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About the Department

With the department's small class sizes and nationally acclaimed faculty members, students studying English at Utah State University acquire the skills needed to thrive in a technologically and culturally complex world. Students learn how to present their ideas persuasively and communicate effectively with others, conduct cultural and historical analysis, create literary works, and formulate well-reasoned conclusions. By studying language, students develop competency in the areas most valued by employers, including critical thinking, teamwork, and oral and written communication. Our graduates frequently go on to successful careers in writing, editing, law, teaching, journalism, and advertising, among others.

The English department is the largest humanities unit in the university, offering undergraduate, graduate, and doctoral degrees covering a broad curriculum in literature, creative writing, English education, folklore, and technical writing. English majors at USU have several pathways to engage in writing and research opportunities on campus and to gain individualized attention from scholar-teachers. For instance, the department houses several scholarly and creative publications, research labs, writing contests and performances, as well as student clubs and organizations. 

Faculty in the department contribute extensively to University Studies by offering English 1010 (Introduction to Writing: Academic Prose) and 2010 (Intermediate Writing: Research Writing in a Persuasive Mode) in both face-to-face and online formats as well as an array of Breadth and Depth courses in literature, writing, and humanities for non-majors.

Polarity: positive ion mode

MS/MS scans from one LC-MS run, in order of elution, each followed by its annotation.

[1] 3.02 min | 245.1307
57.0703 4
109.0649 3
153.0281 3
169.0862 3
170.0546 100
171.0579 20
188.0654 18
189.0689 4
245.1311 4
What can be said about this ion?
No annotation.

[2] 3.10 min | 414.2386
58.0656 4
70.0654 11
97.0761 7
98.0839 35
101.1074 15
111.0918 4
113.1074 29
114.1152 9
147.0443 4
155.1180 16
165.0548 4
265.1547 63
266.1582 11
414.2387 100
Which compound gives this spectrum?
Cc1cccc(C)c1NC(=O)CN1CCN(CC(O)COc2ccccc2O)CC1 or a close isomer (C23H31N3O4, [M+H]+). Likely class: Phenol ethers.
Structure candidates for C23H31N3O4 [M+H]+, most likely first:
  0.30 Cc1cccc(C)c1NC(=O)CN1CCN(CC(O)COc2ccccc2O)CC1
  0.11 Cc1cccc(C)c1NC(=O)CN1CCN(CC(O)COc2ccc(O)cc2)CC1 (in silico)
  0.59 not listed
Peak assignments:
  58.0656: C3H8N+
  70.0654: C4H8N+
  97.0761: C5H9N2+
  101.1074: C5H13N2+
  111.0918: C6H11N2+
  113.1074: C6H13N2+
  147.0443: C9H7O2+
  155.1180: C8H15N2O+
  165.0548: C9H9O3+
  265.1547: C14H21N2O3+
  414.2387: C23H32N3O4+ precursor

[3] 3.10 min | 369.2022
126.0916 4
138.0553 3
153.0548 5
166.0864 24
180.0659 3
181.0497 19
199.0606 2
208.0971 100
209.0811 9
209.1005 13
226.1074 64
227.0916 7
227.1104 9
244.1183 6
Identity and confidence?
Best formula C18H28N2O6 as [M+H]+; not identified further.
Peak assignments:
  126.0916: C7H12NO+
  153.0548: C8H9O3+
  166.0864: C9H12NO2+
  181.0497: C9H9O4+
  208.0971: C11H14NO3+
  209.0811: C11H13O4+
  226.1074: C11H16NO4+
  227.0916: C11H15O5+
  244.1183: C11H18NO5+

Mission Statement

The twenty-first century has seen significant shifts in everyday life, ranging from more technology and digital media to greater global and cross-cultural dependence and interactions. To borrow a phrase from the novelist Anthony Trollope, "the way we live now" has changed dramatically. USU's English degree is designed exactly for the way we live now. Drawing on research done by the Association of American Colleges and Universities, we know that both educators and employers think that college graduates should have knowledge and skills in:

   1.  Inquiry and analysis
   2.  Critical and creative thinking 
   3.  Written and oral communication
   4.  Information literacy
   5.  Intercultural knowledge and competence
   6.  Foundations and skills for lifelong learning

Therefore, USU's Department of English prepares its students for the way we live now by providing coursework that allows students to develop knowledge and skills in the above six areas through their study of a variety of texts. The means by which they develop these abilities range from analyzing and creating literary work to presenting ideas in the classroom to composing professional and digital documents to conducting cultural analysis. Whatever the means, we are a department united in the work of preparing students for the kind of critical thinking that the current century demands.